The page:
Some of these strategies can help scaffold this Q&A section.
1. Think Pair Share Allow students to first try the problem on their own and then share ideas with their partner or table. This spreads ideas around the room and gives nervous students a start.
2. Phone a friend Allow students to call on a friend to help them answer. However, make it a structure in class to always go back to the original student for a summary. This is a great way to build positive accountability.
3. Poll three If a student is staring at me in fear, I often make them the judge of three different answers. I'll poll three other students and then ask my first choice to help me pick the best answer. This puts thinking on their shoulders but takes off the entire responsibility.
4. Take a piece If I call on a student and they have no idea, I often ask them to simply give me a piece of the answer. I tell the students that we will build the whole answer together as a class.
One strategy I use in this situation because the problems are so big is I break the problem up into small questions that are more easily manageable. In this screencast I break up the question and discuss the strategies I would use with students.
The purpose of this section is to let students collaboratively use the timeline to answer the final question. For this purpose I have students work in pairs or threes. Before the students begin I put up a checklist on the board to help them.
___ What is the question asking? Are there multiple parts?
___ What information can you get from the charts?
___ What information can you get from each other?
___ What conclusions can you make?
___ What evidence supports your conclusions?
This checklist is an important starting point for students. Despite the models, some students simply freeze when left on their own. A checklist gets them started. As students are working I walk around the room, push thinking, and help students with challenges using the strategy Praise Prompt Leave. Using this strategy I start by praising their thinking, them I give them a prompt to keep them going, and then I leave quickly so they take the responsibility of thinking.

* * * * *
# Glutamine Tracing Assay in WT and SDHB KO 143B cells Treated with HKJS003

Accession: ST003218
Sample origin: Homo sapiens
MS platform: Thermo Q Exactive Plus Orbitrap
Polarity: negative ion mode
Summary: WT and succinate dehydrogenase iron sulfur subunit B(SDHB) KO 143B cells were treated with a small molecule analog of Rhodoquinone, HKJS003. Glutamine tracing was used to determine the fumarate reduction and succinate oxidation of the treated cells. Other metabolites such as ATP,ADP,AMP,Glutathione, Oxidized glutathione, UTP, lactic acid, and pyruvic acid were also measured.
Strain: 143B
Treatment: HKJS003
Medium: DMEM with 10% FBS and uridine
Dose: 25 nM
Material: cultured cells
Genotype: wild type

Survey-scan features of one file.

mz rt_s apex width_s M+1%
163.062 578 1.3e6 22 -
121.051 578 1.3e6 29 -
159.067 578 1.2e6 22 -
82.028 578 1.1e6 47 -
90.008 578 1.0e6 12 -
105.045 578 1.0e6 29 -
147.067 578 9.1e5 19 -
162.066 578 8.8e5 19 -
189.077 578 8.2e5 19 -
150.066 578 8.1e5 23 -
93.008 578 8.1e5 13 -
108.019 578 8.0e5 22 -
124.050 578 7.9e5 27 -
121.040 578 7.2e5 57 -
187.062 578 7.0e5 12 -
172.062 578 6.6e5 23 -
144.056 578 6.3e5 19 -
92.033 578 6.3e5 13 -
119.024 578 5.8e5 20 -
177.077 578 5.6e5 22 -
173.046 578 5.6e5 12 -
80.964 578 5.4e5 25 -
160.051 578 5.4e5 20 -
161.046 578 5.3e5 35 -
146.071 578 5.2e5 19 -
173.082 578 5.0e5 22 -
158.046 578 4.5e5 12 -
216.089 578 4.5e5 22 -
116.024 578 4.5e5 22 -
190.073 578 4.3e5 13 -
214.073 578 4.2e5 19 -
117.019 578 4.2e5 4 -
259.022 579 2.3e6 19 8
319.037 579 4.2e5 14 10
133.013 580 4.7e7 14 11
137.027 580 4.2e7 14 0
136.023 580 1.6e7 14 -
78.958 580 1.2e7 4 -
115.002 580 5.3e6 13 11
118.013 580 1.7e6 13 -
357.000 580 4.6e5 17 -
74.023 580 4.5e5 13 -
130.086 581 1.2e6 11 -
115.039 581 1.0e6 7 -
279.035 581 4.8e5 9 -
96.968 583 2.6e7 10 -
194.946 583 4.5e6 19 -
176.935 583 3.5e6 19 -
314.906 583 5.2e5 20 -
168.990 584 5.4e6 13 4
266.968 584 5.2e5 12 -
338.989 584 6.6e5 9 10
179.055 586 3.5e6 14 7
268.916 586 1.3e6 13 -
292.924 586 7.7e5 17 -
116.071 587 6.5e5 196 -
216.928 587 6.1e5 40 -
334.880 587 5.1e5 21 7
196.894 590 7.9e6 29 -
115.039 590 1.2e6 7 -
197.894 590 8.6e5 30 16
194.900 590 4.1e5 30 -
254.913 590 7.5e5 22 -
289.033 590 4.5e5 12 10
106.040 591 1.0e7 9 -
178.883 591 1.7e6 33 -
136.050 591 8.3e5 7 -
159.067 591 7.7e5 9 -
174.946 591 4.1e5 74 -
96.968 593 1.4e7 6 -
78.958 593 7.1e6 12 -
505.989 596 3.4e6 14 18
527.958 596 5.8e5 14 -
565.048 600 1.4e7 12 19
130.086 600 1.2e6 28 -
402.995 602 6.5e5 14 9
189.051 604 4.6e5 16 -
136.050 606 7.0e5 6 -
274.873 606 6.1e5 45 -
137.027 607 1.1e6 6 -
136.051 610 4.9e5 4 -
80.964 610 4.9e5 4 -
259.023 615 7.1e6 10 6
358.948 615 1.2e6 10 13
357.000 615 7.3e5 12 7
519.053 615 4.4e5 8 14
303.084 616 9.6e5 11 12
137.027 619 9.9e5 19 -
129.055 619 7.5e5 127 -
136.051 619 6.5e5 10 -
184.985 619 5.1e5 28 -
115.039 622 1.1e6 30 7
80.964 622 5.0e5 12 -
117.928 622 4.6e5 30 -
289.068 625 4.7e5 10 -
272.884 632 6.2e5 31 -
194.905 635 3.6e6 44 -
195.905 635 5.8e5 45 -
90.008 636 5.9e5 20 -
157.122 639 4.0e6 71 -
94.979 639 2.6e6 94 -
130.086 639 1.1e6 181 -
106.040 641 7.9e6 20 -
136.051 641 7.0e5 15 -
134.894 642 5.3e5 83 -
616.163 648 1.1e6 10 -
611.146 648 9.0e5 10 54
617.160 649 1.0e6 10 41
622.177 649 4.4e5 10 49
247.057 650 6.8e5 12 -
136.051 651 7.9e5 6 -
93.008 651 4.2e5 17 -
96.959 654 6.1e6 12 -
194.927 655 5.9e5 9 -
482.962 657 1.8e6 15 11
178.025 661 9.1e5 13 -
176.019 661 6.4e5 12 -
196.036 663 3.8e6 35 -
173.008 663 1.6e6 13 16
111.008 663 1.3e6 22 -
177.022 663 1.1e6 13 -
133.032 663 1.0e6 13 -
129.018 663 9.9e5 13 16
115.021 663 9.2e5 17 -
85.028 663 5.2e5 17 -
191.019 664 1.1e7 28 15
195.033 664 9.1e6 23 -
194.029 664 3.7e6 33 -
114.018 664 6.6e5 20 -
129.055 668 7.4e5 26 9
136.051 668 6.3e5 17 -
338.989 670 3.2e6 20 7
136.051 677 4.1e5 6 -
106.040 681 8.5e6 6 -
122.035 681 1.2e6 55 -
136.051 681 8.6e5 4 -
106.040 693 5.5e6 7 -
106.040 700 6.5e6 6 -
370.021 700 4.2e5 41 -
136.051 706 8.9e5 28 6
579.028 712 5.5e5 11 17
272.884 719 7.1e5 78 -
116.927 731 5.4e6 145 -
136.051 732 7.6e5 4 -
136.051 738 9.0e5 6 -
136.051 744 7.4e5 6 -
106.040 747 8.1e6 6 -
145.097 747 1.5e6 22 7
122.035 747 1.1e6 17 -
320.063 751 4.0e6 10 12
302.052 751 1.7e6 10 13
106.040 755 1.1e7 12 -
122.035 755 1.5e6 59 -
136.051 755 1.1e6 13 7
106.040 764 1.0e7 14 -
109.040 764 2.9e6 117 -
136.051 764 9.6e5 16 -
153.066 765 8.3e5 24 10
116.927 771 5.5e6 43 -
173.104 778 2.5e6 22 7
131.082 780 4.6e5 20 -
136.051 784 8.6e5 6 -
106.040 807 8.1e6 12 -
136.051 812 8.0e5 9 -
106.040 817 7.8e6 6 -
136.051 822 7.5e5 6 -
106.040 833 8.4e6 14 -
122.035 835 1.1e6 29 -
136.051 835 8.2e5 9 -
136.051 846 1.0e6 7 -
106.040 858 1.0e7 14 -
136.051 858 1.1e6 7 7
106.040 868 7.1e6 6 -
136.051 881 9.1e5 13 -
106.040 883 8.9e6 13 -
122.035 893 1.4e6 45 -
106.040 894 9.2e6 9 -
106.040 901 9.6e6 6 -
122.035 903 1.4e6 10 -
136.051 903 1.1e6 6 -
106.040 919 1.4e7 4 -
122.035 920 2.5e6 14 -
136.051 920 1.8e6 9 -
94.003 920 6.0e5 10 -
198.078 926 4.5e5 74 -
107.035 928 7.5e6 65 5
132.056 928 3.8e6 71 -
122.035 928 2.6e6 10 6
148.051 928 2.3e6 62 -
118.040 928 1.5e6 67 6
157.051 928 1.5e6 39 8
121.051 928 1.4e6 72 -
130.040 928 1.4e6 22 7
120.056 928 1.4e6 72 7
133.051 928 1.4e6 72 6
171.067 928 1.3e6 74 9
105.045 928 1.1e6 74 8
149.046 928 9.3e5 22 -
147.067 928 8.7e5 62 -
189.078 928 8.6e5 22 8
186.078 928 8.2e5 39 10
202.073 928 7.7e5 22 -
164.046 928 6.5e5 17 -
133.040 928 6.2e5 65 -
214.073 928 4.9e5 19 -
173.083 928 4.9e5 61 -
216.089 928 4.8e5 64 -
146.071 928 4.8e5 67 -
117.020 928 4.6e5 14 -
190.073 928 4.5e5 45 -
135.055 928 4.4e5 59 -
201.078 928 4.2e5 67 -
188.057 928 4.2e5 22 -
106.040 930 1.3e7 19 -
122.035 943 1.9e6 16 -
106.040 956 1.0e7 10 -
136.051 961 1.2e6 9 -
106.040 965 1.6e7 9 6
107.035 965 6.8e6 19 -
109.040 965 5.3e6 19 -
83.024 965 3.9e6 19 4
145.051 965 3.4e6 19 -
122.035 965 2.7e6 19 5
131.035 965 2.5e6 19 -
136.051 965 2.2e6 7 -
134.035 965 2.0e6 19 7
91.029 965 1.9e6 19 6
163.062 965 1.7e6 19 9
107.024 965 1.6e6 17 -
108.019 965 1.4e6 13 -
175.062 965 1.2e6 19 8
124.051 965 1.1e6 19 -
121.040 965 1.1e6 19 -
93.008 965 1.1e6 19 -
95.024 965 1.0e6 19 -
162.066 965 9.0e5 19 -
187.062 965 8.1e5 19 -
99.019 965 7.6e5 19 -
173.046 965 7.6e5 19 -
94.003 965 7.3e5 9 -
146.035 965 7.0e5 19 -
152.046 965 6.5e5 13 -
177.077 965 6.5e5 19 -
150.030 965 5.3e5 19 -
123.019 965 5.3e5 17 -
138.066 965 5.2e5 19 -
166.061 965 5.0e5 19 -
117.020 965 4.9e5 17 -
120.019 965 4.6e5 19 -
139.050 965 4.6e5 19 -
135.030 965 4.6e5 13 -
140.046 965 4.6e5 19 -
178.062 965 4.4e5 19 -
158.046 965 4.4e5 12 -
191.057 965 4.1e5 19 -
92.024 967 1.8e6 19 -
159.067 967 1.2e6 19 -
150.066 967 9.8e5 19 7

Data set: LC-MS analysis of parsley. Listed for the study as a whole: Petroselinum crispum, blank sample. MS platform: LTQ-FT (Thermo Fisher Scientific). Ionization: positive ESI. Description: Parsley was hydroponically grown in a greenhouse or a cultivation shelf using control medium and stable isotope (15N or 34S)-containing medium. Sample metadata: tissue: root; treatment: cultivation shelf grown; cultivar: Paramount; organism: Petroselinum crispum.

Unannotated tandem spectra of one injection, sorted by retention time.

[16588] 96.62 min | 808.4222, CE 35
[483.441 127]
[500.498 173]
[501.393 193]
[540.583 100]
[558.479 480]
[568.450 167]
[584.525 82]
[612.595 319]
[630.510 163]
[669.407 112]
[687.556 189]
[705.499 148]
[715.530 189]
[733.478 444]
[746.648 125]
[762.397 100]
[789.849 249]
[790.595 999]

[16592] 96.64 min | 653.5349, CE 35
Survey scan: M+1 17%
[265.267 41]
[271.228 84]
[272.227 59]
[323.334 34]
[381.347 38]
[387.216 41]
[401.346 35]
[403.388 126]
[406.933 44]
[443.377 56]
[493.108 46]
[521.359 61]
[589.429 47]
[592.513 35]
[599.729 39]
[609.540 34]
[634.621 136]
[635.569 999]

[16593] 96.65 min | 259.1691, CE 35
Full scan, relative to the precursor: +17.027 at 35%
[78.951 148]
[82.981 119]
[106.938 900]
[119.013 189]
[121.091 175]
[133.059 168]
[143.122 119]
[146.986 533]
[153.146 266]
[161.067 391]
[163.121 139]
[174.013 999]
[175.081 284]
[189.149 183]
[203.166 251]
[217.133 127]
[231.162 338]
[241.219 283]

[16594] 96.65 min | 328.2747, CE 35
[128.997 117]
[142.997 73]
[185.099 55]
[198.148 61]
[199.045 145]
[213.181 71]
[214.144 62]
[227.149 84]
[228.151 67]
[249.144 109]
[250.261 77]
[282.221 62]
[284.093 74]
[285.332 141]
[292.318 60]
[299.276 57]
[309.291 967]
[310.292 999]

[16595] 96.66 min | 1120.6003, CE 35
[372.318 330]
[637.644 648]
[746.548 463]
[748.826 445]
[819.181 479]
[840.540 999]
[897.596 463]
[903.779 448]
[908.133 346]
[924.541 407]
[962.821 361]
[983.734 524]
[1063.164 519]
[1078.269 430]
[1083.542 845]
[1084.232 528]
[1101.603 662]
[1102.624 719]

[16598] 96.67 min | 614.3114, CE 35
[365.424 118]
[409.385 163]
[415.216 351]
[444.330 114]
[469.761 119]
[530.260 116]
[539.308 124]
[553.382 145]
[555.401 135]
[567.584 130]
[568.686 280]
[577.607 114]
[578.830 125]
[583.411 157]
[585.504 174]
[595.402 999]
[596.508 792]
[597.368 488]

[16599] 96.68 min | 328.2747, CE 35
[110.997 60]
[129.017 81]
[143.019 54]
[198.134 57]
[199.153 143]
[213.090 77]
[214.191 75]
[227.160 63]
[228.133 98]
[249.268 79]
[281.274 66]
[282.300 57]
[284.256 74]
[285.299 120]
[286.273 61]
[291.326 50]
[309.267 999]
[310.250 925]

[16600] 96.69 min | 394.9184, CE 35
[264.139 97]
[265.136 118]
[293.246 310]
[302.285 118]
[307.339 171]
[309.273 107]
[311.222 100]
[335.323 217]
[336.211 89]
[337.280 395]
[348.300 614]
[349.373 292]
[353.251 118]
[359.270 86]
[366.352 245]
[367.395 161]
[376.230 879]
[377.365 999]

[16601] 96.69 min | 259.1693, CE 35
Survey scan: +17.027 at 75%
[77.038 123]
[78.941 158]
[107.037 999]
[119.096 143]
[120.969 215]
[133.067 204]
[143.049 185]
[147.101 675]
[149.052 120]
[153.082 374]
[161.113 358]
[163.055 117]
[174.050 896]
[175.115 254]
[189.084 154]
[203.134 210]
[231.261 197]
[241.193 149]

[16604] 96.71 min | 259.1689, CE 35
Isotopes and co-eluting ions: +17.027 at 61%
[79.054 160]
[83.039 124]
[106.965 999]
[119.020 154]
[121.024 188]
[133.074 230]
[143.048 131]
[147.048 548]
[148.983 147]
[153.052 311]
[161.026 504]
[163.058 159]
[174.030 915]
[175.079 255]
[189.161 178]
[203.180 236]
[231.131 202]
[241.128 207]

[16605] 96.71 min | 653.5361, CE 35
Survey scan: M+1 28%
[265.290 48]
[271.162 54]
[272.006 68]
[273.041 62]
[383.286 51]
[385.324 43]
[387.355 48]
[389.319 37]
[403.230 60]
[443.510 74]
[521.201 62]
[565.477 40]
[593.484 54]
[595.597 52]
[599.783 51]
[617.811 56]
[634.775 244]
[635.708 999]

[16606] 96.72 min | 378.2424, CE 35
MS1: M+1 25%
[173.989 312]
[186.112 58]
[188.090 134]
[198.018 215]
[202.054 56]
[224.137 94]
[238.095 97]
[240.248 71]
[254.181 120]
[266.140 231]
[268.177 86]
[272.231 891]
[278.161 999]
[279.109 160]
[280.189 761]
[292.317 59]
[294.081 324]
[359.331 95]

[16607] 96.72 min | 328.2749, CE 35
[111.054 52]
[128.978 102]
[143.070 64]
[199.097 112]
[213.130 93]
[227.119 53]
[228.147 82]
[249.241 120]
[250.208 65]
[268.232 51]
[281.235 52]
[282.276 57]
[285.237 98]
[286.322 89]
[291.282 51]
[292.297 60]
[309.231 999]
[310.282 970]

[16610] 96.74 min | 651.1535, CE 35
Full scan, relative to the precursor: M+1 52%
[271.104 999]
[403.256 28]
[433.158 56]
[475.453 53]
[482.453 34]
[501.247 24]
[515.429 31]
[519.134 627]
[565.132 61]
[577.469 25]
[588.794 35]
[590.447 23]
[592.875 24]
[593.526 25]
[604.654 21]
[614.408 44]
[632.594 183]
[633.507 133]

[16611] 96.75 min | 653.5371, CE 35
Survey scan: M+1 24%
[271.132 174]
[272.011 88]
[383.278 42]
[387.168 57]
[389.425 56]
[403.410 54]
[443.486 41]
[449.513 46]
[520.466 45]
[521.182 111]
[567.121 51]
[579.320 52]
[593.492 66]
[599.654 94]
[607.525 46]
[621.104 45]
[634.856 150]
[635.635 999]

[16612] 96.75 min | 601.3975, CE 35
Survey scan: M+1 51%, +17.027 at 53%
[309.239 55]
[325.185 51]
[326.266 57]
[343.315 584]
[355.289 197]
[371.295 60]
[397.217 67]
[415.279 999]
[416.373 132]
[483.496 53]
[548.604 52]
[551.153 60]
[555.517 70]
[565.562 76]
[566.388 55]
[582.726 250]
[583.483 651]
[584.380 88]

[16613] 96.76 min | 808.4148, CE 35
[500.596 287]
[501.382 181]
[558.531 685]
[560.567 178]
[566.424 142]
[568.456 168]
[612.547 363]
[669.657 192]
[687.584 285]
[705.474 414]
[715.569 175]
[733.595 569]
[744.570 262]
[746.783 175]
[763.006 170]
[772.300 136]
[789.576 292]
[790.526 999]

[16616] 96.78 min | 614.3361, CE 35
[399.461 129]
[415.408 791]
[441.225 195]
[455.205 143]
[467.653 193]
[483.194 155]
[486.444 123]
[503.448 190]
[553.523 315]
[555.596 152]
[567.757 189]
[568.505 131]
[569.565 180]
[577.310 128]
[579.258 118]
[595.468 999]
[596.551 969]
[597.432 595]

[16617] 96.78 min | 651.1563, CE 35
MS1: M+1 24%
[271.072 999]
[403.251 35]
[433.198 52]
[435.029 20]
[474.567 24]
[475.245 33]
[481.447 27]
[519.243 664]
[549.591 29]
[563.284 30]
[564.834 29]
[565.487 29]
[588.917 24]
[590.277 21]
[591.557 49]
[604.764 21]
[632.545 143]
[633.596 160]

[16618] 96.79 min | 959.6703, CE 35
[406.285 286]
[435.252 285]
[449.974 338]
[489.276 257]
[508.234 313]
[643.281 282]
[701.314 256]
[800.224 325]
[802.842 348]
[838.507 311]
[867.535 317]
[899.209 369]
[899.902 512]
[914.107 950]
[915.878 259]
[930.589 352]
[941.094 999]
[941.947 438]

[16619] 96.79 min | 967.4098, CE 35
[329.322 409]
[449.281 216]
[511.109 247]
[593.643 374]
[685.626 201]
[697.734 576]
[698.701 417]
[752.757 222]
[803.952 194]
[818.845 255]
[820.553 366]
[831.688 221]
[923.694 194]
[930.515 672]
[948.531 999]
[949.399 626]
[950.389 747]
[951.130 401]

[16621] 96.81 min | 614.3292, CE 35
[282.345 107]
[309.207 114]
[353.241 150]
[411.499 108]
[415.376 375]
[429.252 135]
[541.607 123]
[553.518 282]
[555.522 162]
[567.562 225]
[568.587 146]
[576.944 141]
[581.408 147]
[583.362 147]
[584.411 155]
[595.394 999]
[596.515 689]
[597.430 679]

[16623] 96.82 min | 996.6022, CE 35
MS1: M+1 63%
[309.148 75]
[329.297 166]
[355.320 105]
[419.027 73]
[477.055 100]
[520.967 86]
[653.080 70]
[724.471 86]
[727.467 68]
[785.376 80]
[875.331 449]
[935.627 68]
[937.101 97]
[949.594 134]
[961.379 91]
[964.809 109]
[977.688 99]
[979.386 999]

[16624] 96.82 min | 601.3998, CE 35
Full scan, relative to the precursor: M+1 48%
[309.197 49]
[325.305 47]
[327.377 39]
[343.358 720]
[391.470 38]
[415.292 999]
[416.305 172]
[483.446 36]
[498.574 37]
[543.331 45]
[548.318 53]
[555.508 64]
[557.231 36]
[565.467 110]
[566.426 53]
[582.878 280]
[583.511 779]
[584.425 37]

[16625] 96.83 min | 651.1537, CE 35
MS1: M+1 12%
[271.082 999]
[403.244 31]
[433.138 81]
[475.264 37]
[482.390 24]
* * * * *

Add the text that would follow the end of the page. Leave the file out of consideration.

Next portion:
The purpose of this section is to give students a chance to practice storytelling with the geologic timelines.
First, I give an example of a story that I made up using the timeline. See my exemplar below. This is a short exemplar that is simply the beginning of the story, but designed to show students that stories can be told in many forms. After modeling how I would tell a story using the geologic timeline, I let students get out their writing to think notebooks.
I remind them of our norms for writing to think by showing the anchor chart and reassured them that this was not for a grade.
I want students to be able to relax and enjoy writing creatively about science. As students start their writing, I walk around encouraging students to write and answering questions. At the end of the writing time, I let the students share their writings with each other.
Closing Statement: The timeline is a way to weave a story about the history of earth.
Closing Question: What life forms have been on earth for the longest time?


Closure depends greatly on timing and is not as easy to plan in advance as opening. You can find more information about how I manage closure here.